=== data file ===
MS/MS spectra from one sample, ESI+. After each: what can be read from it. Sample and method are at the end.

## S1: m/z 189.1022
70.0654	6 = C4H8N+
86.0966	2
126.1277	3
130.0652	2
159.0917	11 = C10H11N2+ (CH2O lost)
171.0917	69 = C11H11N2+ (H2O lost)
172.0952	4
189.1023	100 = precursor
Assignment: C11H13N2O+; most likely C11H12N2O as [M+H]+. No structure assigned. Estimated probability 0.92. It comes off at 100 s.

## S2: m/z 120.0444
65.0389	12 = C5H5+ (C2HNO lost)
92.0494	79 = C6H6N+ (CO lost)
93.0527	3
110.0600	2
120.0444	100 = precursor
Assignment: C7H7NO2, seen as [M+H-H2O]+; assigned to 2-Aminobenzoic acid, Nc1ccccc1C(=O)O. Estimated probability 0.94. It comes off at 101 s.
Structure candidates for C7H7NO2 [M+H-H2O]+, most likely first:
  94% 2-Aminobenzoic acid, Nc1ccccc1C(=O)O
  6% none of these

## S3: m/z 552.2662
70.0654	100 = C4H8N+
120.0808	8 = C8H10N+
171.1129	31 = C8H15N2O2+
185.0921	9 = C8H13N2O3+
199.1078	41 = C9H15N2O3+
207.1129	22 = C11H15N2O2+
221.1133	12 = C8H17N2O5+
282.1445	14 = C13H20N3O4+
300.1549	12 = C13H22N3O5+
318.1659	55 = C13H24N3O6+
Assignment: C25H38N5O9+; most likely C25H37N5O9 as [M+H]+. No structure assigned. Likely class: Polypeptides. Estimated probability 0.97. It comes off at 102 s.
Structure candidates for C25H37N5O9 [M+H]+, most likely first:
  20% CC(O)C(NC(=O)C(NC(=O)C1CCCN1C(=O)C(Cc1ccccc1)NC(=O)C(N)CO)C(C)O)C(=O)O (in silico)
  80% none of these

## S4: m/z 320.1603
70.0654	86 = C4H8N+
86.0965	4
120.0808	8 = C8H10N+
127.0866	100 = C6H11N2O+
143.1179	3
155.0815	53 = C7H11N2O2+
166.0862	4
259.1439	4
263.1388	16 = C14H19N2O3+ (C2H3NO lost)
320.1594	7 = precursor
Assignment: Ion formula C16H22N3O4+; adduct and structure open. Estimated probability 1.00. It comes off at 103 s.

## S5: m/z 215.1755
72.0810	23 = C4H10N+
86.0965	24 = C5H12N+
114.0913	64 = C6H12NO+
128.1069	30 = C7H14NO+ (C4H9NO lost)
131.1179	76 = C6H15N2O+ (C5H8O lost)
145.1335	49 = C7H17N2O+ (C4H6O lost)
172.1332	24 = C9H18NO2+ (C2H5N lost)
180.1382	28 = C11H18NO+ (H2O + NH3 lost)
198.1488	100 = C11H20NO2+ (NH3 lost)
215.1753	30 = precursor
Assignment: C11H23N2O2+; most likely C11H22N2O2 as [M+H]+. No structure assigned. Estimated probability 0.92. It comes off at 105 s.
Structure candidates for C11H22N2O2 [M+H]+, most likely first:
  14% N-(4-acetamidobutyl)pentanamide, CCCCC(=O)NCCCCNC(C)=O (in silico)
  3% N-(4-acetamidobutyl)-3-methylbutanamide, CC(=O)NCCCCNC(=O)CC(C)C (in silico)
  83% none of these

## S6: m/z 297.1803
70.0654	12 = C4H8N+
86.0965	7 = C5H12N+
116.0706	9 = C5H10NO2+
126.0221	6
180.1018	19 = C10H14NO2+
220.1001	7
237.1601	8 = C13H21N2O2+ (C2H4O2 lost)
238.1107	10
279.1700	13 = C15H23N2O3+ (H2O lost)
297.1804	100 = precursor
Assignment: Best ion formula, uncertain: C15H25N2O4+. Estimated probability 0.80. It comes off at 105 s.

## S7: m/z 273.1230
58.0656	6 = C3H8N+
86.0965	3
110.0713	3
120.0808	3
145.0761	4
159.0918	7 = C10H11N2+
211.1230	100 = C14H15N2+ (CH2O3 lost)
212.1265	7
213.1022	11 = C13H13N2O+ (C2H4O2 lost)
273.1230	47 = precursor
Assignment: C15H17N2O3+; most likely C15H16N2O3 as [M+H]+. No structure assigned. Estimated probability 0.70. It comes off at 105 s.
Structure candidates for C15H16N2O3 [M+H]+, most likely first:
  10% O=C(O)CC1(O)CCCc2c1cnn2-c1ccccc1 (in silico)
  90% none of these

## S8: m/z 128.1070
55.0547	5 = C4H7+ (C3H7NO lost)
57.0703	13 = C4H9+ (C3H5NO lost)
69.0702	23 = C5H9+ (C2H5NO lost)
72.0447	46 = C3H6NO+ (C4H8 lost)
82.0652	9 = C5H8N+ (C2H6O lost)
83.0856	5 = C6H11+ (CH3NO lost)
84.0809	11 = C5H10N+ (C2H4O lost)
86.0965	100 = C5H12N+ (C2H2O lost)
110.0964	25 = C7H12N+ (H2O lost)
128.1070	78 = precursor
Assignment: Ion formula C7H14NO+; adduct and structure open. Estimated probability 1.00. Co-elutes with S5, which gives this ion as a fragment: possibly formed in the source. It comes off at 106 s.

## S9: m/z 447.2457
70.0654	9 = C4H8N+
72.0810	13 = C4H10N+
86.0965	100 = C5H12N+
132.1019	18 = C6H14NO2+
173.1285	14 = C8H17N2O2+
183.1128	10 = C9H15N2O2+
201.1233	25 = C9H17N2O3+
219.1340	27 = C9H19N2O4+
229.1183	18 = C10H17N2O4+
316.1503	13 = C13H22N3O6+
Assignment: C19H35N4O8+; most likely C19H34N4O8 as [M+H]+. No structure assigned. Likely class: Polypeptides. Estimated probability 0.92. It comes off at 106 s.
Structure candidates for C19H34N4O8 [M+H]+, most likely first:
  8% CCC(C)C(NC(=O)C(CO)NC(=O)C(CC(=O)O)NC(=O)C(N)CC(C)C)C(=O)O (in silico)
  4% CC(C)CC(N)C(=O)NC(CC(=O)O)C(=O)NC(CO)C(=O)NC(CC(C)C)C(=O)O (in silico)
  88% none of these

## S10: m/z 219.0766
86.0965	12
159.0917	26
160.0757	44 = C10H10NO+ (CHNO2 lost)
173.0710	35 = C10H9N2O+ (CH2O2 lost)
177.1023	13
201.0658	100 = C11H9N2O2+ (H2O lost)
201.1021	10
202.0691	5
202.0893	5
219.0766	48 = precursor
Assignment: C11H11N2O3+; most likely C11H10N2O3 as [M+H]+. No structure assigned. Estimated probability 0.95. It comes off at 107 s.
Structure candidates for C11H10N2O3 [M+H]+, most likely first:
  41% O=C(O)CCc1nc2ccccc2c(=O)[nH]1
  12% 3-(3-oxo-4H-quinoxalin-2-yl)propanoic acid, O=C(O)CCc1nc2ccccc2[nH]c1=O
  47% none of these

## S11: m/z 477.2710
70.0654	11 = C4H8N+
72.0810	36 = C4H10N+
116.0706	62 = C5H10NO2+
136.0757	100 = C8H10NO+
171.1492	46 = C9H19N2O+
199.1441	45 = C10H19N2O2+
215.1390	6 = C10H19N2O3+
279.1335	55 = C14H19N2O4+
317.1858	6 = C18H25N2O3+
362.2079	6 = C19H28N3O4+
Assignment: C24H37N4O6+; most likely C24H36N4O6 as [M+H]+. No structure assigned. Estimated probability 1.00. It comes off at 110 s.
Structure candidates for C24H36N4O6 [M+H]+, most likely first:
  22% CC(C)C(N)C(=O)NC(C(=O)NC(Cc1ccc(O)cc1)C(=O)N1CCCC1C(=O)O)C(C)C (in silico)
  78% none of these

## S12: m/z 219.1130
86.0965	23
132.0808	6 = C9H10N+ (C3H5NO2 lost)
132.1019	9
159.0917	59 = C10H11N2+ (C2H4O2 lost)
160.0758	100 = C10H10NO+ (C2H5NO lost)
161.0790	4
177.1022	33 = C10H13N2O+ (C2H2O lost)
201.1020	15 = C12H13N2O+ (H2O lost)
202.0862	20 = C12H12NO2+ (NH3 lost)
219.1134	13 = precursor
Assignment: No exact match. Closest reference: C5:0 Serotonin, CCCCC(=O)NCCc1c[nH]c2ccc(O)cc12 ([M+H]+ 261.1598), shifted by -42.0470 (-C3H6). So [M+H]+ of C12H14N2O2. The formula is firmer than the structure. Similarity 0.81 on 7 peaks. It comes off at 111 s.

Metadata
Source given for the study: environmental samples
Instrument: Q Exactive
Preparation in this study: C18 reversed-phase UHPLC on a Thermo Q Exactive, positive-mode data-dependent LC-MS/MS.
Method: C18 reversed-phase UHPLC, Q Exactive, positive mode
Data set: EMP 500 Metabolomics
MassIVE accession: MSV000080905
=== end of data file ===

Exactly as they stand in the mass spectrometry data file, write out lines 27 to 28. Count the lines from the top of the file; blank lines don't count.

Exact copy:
199.1078	41 = C9H15N2O3+
207.1129	22 = C11H15N2O2+